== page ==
Thursday, June 26, 2014

Meiji Jingu Shrine

Our day began with breakfast at the hotel (thanks again, Mom and Dad, for hooking us up with Marriott!).  As much as I hold to the "when in Rome" philosophy of travel, it was really nice to have fruit and eggs for breakfast.  

We packed up for the day but decided to stop by the concierge desk to ask a few questions. It turned into a much lengthier discussion than we expected, but boy, was it useful!  We liked her when she started taking notes ("I like being organized," she said).  We loved her when she pulled out her notebook of Michelin restaurants and started making phone calls for reservations for us.  My second favorite moment was when she diplomatically promised to explain to the restraurants that Jason would be arriving without a jacket.  She assured him that she sent a tourist to a nice restaurant just the other day in a t-shirt, and that she will "explain to the owner and it will be okay."

You could tell that it was totally not okay, at least not in Jason's book of etiquette (see: his blog's title), but we must have Michelin in Tokyo.

My favorite moment came when we asked about how to get to the onsen in Takagawa that we were planning on visiting tomorrow,

Concierge:  Sighs a long sigh.  Takes off her glasses, folds them, sets them down, and gives us a "we need to talk" look.  That onsen is not good.  It is smelly.

She directed us to a different town instead.  Alas, the "bears in cages" that were promised at the other one will have to remain a mystery, as will Jason's possible tattoos - the other onsen is not co-ed and he is not sharing the racier of the "naked proof" photos he took in the Korean baths.  Better that, though, then traveling a long way to smelly waters.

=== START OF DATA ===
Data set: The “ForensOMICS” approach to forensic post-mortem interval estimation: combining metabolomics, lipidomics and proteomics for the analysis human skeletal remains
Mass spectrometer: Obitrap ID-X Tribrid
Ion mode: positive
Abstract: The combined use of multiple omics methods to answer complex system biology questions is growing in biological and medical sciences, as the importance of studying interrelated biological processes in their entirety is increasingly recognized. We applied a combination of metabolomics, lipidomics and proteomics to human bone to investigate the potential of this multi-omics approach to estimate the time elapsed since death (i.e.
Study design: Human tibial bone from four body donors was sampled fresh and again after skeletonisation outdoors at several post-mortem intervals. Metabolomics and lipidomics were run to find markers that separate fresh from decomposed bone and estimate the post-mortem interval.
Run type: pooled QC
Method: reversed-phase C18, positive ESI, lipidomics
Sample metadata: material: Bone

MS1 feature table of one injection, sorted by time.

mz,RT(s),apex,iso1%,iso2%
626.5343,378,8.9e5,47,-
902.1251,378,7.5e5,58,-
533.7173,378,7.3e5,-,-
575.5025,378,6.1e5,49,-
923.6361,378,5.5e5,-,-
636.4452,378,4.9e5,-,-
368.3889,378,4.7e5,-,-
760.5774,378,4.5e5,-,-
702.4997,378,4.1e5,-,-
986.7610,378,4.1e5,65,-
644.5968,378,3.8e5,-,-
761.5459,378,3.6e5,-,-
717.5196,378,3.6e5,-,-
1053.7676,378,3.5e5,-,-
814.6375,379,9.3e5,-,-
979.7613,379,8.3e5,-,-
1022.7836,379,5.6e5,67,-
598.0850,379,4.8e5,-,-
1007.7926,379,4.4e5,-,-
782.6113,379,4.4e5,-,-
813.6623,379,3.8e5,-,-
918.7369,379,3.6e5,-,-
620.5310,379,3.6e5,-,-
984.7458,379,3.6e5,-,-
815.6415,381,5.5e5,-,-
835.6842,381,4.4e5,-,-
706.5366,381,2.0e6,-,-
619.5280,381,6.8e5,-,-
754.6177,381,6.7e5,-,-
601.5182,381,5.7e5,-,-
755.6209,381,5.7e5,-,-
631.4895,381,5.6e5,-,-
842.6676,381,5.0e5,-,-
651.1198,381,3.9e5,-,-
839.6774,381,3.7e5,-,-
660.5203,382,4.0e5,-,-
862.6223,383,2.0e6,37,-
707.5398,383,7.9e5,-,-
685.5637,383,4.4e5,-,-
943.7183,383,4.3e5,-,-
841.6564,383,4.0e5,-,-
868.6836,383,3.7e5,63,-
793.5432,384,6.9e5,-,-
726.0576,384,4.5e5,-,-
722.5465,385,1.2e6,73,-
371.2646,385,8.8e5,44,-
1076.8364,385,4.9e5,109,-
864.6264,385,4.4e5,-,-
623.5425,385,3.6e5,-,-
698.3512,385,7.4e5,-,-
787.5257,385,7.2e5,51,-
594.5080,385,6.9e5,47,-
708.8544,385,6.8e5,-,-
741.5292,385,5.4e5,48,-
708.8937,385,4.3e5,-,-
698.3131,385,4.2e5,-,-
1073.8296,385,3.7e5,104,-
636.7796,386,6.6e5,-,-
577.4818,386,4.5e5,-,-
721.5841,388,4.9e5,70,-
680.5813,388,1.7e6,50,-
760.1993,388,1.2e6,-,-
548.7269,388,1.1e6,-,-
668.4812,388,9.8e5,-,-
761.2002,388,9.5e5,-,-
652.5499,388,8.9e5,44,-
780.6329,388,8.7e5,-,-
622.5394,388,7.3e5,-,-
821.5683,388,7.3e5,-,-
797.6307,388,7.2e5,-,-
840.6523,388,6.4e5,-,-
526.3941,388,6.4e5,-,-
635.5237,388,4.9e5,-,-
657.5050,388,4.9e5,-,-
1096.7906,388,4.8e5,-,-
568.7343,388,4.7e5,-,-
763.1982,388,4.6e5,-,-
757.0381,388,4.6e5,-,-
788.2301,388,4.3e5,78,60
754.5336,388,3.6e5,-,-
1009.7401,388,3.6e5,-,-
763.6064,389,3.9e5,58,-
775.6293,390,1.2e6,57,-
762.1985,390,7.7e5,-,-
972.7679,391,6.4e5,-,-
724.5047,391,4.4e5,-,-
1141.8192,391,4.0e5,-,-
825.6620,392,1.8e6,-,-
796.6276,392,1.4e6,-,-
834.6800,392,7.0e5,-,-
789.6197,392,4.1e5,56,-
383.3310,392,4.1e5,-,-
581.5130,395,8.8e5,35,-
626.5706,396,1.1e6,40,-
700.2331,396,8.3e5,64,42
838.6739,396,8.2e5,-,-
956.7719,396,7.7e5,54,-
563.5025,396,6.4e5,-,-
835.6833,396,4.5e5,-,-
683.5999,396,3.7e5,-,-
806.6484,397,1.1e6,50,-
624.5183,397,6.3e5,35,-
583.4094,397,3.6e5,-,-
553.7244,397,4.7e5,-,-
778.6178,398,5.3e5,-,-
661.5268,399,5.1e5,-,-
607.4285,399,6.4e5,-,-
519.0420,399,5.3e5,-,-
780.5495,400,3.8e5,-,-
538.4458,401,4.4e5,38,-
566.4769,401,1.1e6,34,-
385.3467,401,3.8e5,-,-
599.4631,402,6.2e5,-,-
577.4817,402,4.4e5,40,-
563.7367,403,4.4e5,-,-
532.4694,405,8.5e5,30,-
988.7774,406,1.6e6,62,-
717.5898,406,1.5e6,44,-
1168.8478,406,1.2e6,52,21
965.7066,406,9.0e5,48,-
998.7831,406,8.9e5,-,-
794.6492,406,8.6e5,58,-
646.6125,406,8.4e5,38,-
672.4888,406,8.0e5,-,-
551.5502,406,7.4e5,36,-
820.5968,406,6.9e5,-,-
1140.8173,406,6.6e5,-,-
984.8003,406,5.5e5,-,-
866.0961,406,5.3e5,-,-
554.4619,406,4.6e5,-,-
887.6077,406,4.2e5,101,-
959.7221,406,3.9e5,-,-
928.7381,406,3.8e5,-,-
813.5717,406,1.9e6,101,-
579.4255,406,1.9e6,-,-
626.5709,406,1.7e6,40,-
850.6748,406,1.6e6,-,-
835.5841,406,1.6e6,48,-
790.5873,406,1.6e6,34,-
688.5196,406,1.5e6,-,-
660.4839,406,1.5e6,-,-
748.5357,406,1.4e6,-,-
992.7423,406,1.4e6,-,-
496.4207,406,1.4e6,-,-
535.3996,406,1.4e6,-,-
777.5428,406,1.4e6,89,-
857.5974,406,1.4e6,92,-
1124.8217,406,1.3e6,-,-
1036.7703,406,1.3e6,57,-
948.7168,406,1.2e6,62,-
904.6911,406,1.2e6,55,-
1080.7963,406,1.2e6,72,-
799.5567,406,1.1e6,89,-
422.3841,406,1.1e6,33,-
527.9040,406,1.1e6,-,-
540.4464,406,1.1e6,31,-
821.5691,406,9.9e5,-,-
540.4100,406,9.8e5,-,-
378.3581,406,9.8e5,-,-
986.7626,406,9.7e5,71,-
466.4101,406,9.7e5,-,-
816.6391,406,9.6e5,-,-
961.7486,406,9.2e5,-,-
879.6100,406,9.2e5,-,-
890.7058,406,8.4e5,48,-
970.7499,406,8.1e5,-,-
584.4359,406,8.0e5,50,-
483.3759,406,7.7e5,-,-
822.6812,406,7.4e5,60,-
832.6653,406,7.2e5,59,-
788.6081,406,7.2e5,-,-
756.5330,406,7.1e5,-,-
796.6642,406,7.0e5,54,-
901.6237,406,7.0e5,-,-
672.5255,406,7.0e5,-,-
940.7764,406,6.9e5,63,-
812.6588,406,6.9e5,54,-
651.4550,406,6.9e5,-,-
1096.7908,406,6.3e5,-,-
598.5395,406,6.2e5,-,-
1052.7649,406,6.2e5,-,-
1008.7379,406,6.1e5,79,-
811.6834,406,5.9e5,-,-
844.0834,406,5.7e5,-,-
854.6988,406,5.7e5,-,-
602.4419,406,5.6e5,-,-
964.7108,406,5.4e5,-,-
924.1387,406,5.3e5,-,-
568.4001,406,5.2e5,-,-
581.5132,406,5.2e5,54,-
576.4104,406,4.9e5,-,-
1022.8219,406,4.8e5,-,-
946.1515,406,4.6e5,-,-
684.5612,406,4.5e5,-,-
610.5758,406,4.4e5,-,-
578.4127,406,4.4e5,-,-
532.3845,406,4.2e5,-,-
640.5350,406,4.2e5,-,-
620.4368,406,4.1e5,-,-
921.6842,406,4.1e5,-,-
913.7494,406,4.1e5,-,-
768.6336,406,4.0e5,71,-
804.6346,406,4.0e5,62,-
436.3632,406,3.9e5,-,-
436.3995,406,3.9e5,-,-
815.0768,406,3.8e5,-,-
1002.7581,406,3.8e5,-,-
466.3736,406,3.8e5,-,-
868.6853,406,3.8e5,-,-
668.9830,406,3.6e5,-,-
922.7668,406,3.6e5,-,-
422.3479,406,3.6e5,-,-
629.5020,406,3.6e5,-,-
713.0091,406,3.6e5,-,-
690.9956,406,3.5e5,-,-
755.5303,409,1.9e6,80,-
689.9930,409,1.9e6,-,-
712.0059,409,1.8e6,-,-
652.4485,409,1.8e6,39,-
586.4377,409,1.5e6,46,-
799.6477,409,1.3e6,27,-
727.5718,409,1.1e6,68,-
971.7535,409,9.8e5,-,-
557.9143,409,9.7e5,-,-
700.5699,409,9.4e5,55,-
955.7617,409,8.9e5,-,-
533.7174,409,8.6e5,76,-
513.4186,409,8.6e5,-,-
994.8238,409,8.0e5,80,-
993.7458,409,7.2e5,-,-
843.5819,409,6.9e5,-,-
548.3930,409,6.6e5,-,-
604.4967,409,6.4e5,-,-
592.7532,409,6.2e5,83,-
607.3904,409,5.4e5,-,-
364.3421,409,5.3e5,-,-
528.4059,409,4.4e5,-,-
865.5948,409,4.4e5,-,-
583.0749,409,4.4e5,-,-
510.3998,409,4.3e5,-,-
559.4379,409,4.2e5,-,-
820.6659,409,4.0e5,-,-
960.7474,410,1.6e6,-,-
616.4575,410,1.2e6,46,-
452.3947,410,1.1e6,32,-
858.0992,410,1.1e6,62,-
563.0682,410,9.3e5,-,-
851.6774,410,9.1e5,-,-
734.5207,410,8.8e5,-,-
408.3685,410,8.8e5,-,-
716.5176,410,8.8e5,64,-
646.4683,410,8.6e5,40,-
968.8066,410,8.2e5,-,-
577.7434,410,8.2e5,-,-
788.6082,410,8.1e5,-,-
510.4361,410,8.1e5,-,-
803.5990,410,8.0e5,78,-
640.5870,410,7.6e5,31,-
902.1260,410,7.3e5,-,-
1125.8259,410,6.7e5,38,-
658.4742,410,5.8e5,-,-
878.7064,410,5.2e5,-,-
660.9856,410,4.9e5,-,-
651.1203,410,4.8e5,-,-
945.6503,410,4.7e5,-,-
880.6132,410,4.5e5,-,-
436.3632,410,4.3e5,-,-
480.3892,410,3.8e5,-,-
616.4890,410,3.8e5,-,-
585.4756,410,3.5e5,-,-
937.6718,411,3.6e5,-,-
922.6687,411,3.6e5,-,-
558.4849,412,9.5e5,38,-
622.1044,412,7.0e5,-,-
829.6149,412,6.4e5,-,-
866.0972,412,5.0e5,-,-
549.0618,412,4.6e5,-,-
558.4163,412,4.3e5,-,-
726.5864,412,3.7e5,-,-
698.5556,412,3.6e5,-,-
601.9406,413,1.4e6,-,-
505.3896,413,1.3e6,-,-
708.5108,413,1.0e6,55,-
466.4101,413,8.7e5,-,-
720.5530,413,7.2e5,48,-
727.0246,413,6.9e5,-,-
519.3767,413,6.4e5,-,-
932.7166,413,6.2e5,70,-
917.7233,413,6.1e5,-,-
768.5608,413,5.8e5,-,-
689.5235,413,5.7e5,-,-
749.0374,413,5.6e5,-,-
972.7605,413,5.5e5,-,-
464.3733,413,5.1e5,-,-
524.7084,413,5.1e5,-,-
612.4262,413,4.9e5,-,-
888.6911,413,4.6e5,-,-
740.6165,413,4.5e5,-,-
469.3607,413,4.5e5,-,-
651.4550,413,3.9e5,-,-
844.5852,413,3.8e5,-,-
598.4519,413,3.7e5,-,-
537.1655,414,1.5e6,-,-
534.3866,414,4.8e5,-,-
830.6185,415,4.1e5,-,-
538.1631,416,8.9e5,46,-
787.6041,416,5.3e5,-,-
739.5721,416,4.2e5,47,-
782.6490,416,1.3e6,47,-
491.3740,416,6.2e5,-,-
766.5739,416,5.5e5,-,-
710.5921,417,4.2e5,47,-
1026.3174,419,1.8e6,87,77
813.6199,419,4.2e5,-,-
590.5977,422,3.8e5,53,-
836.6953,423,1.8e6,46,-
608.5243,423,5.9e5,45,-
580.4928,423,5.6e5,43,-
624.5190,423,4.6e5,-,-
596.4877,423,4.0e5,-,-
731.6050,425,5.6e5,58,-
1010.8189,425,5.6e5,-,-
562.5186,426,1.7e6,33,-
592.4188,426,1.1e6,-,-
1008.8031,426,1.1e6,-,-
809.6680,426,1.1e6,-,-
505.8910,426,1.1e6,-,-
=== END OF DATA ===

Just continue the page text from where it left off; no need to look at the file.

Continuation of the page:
Once we had things sorted and a plethora of maps, we headed out.  First stop - Meiji Jungu Shrine.

Emperior Meiji ruled Japan from 1868 to 1912.  He and his wife frequently visited an iris garden in Tokyo, and after his death a shrine was built in the evergreen forest in his honor.

As with most sights we've seen so far on this trip, the shrine we saw today is mostly a reconstruction.  Wooden structures do not make long lasting monuments, particularly in a country that's been through a few wars since then.

This (reconstructed) gate is made from cypress trees and copper:

It was very foresty.  I can easily imagine fairy tales spinning out of woods like these:

Sake barrels wrapped in straw, offered annually from brewers around Japan to show respect for the deity:

And opposite those are wine barrels sent from wineries around the world to demonstrate the emperor's western outreach:

The main shrine:

The fountain for washing one's hands and mouth to set one's mind at ease before entering:

I'm not sure what this is for, but I did see people going through the bow-twice-clap-twice-bow-once prayer ritual in front of it:

Detail of a door:

Jason inside the main shrine complex:

This was my favorite part of the complex.  Visitors write wishes and pay 500 yen, and the prayers are transcribed onto wooden tablets and hung around this holy tree before being burned and prayed for by the monks - kind of like a Shinto prayer roll.

There were huundreds of tablets on display:

in a variety of languages:

(Amen, Benjamin from Texas!)

According to the guide, we were there at the perfect time for the irises (finally something works in our favor season-wise!), so we headed into the gardens.

We passed the Emperor's tea house:

And admired the koi fish and turtles swimming under the Empress' favorite fishing spot:

Then we found the iris garden:

Honestly, I was a little underwhelmed at first, but it kind of grew on me as we walked along the winding path.  There were a couple of people painting the scene:

(Can you spot his completed painting drying next to him?)

and we did spot, picturesquely, two geishas walking over the bridge with parasols:

We also spotted what we think was a hyena: (Ben - you should weigh in here.   Are there hyenas in the Tokyo forests?):

From there we walked across the park to see the treasure museum, only to discover that it's only open on weekends and holidays.  Curses!  We took the closest exit out of the park and headed back into the city.

1 comment:

  1. The rope thing is a shimenawa and it's basically an indication that what lies beyond is sacred. I don't think there are hyenas in Japan :-) My best guess is that it is a baby sika deer? Probably way off base.